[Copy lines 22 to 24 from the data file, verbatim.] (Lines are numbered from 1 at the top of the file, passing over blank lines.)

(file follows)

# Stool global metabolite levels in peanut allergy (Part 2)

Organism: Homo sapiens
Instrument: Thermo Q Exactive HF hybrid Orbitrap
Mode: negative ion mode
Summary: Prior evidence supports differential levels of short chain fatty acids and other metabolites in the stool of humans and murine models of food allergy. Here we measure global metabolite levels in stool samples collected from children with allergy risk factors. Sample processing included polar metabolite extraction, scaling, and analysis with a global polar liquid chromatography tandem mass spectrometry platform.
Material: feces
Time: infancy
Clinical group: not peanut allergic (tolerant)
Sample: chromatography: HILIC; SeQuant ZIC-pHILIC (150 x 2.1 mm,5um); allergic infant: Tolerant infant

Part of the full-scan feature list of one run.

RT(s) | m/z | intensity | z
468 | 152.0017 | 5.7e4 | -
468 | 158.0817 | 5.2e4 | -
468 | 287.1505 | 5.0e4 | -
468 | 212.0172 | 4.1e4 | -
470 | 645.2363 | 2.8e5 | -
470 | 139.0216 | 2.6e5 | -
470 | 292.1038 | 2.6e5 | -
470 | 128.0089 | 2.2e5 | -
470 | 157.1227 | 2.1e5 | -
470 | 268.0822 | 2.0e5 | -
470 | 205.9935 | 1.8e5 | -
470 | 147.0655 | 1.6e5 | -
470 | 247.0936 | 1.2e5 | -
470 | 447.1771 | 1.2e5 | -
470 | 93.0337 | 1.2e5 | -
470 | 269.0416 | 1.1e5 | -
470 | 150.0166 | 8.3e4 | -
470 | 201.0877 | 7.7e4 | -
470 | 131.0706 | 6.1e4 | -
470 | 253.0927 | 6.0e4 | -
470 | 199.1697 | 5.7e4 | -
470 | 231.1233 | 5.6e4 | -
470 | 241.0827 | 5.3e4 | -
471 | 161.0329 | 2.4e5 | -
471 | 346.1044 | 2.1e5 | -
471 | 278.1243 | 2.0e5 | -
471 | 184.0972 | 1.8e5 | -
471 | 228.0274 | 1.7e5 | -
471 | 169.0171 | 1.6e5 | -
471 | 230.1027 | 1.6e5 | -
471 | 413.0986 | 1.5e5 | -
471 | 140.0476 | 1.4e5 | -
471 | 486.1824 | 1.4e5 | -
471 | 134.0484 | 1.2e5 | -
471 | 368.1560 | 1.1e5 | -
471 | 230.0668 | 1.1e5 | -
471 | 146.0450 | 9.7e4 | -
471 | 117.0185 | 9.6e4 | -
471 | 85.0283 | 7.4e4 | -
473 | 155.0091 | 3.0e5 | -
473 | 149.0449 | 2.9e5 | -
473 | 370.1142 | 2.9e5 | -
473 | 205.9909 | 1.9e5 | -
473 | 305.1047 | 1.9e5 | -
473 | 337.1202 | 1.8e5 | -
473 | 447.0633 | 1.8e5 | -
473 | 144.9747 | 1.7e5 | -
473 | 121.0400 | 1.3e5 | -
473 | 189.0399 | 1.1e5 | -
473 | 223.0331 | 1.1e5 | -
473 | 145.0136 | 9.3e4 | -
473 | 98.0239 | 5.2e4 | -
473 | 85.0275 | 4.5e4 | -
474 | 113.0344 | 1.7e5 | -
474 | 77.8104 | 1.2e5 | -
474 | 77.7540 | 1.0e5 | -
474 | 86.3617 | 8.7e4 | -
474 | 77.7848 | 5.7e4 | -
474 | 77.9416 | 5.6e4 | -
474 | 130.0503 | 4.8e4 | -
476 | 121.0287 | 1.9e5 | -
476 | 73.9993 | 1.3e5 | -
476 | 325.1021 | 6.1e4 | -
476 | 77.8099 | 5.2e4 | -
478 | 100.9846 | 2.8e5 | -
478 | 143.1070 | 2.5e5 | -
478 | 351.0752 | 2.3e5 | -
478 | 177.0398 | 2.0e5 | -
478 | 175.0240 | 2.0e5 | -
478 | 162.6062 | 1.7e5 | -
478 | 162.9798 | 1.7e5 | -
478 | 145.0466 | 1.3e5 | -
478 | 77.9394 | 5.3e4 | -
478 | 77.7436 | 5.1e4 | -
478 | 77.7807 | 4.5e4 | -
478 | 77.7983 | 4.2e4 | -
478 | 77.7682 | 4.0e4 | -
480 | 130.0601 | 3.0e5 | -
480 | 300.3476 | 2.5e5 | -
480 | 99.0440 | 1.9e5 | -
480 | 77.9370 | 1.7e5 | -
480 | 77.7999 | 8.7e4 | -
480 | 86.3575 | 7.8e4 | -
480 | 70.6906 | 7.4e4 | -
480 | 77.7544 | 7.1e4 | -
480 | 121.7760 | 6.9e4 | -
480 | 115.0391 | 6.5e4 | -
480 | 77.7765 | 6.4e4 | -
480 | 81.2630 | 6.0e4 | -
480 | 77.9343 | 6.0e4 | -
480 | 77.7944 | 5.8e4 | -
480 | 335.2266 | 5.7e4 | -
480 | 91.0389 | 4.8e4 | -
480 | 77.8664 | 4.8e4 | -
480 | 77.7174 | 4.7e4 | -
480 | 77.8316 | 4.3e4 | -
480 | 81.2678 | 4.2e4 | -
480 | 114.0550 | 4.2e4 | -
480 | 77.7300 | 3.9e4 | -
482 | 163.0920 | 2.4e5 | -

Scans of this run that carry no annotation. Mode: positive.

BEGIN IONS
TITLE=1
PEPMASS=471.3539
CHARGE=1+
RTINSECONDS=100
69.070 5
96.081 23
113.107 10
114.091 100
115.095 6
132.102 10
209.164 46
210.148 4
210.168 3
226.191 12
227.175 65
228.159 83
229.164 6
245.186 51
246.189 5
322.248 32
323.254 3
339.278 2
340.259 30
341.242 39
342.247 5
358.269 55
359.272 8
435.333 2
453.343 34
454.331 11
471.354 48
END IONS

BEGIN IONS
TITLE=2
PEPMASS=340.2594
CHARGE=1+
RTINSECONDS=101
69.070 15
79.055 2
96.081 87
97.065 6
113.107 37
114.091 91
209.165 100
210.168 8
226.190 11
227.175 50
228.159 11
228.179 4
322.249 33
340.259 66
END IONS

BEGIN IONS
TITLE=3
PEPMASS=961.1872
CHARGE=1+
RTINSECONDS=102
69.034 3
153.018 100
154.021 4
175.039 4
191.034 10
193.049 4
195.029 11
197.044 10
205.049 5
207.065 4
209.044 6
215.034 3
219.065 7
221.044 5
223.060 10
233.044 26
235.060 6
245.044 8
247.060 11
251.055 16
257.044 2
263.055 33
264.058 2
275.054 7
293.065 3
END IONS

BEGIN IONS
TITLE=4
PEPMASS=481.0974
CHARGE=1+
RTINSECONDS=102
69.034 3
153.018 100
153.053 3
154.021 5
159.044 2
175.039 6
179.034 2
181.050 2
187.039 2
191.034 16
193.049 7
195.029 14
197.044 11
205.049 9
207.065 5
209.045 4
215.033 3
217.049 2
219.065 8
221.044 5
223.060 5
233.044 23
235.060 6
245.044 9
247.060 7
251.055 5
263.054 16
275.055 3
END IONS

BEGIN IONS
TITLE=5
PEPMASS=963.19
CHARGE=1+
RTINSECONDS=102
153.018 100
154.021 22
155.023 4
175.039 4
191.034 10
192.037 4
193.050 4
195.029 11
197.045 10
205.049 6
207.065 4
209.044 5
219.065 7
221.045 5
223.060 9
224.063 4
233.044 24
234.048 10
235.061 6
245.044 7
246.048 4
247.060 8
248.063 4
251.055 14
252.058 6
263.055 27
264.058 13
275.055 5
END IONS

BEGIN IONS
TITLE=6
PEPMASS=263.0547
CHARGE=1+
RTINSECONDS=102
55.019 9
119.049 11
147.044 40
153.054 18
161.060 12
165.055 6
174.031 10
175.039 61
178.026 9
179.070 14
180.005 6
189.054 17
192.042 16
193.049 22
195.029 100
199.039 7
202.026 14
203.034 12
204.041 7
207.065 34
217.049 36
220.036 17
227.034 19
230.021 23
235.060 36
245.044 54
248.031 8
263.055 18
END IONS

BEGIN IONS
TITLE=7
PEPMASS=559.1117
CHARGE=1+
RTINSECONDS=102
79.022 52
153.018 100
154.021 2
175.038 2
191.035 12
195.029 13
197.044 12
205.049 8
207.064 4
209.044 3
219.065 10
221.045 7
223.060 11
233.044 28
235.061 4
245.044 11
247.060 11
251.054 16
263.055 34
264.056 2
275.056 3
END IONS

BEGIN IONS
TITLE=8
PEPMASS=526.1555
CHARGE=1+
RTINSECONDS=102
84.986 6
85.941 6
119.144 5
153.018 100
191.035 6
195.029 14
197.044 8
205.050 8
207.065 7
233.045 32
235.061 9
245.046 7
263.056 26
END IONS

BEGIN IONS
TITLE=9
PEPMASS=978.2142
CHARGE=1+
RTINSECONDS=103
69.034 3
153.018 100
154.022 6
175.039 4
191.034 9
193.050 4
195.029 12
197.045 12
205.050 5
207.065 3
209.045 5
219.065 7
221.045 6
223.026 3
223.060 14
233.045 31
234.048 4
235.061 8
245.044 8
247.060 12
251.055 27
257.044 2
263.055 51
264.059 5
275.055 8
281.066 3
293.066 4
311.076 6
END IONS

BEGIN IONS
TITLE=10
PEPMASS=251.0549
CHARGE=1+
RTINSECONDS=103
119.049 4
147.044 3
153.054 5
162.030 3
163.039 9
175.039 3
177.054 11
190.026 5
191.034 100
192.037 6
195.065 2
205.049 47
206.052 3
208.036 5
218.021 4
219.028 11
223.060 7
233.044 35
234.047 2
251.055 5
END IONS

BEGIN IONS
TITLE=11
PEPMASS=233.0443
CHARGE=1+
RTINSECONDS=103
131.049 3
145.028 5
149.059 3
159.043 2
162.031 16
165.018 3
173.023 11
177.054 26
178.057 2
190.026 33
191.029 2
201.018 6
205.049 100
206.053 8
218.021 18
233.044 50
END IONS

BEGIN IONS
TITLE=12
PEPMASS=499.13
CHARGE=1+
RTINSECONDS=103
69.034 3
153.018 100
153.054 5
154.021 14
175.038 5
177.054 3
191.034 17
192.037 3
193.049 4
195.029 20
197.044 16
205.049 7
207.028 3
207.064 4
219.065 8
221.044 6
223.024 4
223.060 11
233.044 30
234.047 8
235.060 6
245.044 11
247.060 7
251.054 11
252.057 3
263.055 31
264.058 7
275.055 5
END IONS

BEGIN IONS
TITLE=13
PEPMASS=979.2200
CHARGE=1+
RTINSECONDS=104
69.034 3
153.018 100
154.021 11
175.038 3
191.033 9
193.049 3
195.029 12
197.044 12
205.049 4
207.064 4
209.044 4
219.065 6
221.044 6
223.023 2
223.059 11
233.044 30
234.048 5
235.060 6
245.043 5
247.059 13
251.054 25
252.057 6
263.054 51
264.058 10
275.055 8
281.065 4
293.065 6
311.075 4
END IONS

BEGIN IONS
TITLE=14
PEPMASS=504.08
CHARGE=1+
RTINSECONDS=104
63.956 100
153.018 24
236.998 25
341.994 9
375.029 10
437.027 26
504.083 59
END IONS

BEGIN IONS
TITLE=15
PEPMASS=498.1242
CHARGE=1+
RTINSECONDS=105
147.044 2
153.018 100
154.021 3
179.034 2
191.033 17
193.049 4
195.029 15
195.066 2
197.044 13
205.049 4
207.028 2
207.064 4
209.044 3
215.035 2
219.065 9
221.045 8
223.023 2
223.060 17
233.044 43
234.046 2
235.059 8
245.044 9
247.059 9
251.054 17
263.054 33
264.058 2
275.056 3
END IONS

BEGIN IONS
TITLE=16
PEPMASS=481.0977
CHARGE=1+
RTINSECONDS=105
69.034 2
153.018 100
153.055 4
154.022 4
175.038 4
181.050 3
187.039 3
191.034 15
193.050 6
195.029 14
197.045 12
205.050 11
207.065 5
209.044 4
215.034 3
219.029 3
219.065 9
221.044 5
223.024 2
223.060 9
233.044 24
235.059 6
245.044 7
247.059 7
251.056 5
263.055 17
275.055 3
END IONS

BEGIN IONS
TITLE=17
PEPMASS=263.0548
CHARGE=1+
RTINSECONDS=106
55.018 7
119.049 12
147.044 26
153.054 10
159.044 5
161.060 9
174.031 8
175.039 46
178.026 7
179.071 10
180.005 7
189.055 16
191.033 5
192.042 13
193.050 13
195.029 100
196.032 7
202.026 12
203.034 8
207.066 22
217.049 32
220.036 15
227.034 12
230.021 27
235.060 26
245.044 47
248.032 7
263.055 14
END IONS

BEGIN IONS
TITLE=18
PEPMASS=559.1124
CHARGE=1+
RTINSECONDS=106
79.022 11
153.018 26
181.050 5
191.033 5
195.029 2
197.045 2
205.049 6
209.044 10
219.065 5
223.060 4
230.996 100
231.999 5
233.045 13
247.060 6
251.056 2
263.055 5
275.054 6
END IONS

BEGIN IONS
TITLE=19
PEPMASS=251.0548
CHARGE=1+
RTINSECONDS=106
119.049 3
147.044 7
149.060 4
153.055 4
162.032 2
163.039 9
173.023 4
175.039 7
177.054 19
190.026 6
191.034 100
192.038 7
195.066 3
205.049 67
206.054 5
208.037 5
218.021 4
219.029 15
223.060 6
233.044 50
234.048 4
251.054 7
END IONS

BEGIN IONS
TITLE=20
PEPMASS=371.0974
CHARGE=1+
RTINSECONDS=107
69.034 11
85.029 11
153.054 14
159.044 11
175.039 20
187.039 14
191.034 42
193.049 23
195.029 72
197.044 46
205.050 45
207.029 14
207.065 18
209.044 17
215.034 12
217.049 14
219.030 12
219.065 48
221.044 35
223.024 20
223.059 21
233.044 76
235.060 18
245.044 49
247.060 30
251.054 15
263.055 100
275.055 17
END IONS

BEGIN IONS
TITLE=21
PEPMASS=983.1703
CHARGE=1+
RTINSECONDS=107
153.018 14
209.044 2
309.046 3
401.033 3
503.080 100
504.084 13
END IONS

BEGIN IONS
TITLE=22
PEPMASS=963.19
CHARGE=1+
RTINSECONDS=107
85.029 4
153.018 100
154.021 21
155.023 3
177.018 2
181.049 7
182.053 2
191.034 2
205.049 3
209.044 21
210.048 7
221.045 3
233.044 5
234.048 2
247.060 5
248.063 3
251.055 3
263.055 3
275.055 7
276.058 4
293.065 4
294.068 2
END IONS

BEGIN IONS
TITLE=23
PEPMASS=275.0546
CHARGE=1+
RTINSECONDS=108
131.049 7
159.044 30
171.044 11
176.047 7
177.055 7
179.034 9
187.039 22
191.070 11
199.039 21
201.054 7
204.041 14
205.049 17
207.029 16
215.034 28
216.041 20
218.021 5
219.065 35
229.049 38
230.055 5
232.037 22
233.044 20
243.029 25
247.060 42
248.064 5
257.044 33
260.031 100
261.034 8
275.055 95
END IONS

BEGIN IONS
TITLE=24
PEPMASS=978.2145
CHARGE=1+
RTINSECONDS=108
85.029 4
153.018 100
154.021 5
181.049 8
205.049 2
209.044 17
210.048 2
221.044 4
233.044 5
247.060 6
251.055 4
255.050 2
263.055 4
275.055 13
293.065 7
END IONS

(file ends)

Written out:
470 | 205.9935 | 1.8e5 | -
470 | 147.0655 | 1.6e5 | -
470 | 247.0936 | 1.2e5 | -